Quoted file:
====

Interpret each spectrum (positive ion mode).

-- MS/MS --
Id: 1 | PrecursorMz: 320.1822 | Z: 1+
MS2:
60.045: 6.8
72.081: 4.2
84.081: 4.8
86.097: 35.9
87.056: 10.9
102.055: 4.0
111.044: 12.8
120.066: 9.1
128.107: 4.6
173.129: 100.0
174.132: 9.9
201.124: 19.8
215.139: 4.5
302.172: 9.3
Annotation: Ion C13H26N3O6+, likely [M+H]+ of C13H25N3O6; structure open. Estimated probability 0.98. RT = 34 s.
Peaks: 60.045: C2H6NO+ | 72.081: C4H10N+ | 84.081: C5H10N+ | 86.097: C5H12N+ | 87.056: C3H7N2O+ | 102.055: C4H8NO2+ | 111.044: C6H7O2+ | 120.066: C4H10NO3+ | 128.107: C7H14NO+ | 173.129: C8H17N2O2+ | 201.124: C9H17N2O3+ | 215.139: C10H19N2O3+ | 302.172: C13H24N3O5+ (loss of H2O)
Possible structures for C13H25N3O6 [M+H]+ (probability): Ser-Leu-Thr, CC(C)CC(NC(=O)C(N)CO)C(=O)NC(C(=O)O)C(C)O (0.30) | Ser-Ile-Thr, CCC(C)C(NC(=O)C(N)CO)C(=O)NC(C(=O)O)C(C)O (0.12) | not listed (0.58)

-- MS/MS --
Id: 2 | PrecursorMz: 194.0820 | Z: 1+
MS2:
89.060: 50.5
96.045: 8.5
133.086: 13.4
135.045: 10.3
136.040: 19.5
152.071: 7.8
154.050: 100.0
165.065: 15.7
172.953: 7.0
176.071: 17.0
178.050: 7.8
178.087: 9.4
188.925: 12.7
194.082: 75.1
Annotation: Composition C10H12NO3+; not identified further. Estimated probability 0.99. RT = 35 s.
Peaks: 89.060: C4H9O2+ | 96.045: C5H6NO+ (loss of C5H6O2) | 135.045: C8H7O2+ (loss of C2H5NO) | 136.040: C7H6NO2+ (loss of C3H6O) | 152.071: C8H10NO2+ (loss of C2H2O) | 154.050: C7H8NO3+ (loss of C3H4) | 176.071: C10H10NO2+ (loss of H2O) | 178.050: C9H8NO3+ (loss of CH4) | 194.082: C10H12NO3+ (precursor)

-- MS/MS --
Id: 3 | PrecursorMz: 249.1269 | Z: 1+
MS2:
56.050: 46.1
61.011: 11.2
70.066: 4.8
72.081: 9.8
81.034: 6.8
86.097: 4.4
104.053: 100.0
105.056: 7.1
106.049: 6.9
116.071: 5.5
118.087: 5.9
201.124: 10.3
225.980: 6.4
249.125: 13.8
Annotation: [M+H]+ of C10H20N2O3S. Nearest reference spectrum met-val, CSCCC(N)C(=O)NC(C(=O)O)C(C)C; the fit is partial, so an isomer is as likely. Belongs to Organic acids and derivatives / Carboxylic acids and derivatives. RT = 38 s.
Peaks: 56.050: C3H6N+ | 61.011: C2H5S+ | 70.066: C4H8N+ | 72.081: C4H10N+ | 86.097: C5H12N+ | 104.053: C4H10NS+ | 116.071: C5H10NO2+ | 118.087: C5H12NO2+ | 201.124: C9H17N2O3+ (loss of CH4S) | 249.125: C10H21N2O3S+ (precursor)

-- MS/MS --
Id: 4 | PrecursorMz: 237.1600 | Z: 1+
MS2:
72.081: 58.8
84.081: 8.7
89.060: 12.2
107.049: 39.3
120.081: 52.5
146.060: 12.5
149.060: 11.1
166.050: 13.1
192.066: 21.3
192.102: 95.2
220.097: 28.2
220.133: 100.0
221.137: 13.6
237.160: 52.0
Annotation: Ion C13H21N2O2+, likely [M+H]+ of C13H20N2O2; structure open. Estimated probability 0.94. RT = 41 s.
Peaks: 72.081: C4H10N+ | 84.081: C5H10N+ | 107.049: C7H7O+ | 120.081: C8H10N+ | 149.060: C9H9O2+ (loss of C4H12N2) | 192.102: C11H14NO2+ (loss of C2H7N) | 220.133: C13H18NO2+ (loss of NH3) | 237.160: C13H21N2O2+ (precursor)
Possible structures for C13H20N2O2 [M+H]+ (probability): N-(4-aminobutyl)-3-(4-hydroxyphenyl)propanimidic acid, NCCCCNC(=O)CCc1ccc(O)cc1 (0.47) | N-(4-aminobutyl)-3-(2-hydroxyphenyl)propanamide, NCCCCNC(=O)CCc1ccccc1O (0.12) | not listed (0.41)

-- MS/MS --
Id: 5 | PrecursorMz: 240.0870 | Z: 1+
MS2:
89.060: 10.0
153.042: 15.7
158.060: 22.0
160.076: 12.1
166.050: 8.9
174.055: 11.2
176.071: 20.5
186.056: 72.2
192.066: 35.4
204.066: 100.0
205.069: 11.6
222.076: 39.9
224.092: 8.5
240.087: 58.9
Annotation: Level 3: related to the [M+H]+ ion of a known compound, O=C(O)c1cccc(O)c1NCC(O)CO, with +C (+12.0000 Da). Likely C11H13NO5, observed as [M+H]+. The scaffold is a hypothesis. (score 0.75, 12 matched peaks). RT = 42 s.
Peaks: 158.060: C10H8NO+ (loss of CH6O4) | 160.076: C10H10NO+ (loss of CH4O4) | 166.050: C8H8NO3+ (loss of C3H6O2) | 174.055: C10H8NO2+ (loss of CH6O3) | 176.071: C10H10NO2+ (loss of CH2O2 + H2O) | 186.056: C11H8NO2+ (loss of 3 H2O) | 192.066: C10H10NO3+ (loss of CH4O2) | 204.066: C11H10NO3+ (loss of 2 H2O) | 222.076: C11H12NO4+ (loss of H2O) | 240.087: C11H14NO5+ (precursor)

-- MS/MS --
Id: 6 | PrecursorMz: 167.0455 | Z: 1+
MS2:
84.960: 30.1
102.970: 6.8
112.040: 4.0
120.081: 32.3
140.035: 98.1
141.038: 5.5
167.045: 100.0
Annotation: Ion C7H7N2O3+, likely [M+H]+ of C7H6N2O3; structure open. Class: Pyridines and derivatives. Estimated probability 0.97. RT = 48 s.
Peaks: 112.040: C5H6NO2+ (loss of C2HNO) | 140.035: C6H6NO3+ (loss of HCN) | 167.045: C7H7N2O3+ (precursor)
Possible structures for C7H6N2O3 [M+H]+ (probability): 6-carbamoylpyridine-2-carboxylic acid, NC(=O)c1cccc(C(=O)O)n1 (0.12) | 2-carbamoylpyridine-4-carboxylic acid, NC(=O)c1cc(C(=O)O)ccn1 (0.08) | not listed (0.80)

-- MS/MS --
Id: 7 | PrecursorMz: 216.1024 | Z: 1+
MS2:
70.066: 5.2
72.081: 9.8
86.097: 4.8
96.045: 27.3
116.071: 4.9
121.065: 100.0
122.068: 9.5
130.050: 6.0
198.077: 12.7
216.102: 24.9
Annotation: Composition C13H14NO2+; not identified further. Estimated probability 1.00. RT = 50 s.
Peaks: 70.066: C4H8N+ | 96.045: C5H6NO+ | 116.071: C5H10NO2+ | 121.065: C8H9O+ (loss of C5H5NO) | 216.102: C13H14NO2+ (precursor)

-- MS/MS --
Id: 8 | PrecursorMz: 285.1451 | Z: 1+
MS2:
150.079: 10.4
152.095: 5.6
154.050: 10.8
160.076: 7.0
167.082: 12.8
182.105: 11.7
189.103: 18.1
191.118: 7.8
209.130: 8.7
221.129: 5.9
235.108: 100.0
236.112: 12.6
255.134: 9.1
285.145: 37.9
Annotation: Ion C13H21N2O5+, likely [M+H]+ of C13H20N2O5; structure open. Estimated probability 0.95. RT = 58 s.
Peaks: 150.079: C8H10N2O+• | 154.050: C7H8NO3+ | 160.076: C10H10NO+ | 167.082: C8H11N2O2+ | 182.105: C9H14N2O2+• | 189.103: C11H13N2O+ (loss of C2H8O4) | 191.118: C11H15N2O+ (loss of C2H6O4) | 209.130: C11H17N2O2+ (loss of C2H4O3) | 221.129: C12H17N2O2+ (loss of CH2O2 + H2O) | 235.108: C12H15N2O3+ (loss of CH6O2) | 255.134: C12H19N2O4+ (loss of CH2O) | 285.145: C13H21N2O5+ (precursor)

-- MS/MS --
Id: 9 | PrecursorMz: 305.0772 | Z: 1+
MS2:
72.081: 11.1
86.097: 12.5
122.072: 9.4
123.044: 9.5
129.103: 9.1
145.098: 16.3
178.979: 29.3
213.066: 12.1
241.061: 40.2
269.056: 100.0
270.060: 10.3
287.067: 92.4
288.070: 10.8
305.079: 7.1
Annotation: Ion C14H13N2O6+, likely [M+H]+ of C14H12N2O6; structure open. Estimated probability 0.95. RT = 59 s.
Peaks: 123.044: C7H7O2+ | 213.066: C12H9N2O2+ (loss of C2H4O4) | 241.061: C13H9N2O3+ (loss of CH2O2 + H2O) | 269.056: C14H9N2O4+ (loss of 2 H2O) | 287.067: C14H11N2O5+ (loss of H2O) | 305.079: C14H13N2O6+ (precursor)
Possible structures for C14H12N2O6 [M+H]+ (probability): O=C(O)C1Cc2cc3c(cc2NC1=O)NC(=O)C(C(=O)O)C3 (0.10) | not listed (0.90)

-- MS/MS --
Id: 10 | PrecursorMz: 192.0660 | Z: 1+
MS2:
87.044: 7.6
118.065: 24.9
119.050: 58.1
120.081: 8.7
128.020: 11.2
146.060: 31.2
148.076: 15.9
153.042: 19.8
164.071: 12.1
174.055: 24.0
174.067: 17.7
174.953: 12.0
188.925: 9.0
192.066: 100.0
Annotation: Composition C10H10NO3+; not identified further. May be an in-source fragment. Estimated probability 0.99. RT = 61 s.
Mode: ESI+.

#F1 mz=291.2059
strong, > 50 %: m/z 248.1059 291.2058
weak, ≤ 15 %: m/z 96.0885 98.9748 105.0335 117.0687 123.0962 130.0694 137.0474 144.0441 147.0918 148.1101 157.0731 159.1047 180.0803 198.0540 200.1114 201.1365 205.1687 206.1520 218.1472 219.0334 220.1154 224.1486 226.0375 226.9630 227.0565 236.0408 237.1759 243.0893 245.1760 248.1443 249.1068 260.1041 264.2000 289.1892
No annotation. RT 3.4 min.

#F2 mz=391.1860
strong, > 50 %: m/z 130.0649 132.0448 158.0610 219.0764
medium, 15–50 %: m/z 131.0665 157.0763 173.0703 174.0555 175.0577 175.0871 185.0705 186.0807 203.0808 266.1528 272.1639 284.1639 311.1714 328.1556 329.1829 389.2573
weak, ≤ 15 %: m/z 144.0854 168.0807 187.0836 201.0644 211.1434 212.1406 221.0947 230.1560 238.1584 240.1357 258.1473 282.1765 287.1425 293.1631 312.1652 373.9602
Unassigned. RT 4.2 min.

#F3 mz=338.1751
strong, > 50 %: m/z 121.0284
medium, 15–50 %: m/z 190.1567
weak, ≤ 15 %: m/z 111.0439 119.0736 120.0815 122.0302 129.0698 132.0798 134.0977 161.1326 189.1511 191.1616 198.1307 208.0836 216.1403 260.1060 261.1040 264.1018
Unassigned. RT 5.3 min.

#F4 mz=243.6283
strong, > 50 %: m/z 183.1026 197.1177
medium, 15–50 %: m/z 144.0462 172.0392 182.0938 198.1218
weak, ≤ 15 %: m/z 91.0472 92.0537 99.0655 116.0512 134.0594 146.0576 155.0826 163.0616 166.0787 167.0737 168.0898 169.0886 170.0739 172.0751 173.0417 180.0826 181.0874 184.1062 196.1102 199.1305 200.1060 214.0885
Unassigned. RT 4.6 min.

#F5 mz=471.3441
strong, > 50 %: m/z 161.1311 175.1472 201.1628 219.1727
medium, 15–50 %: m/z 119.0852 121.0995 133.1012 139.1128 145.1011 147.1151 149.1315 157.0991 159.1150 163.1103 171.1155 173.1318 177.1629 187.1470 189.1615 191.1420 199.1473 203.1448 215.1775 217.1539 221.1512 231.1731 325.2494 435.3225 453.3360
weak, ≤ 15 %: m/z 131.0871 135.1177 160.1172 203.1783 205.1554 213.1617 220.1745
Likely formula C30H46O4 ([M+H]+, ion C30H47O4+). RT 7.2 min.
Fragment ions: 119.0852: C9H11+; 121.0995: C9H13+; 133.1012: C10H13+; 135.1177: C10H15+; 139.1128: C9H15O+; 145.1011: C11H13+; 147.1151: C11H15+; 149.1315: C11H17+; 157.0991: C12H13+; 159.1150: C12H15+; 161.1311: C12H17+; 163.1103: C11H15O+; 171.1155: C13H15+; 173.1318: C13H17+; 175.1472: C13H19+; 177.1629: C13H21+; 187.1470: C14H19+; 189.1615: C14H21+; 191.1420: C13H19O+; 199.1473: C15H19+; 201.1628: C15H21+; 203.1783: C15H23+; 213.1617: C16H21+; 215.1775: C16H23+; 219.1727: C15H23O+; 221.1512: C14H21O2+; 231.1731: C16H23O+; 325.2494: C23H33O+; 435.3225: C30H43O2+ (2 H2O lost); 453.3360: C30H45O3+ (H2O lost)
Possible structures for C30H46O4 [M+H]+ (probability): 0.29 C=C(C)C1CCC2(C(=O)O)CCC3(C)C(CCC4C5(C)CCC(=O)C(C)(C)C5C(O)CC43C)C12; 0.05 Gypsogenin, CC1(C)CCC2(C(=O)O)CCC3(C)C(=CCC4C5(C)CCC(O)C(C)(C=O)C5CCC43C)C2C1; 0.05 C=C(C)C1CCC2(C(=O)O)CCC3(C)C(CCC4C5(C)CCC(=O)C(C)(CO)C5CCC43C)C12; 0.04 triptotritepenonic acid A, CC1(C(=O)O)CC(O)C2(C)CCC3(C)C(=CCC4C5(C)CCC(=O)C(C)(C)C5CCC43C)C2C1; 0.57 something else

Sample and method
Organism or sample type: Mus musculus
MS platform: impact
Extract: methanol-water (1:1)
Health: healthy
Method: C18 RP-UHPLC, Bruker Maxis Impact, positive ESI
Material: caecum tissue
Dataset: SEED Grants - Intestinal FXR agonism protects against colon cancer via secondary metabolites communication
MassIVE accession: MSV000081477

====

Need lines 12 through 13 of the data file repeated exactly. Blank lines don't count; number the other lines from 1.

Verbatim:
120.066: 9.1
128.107: 4.6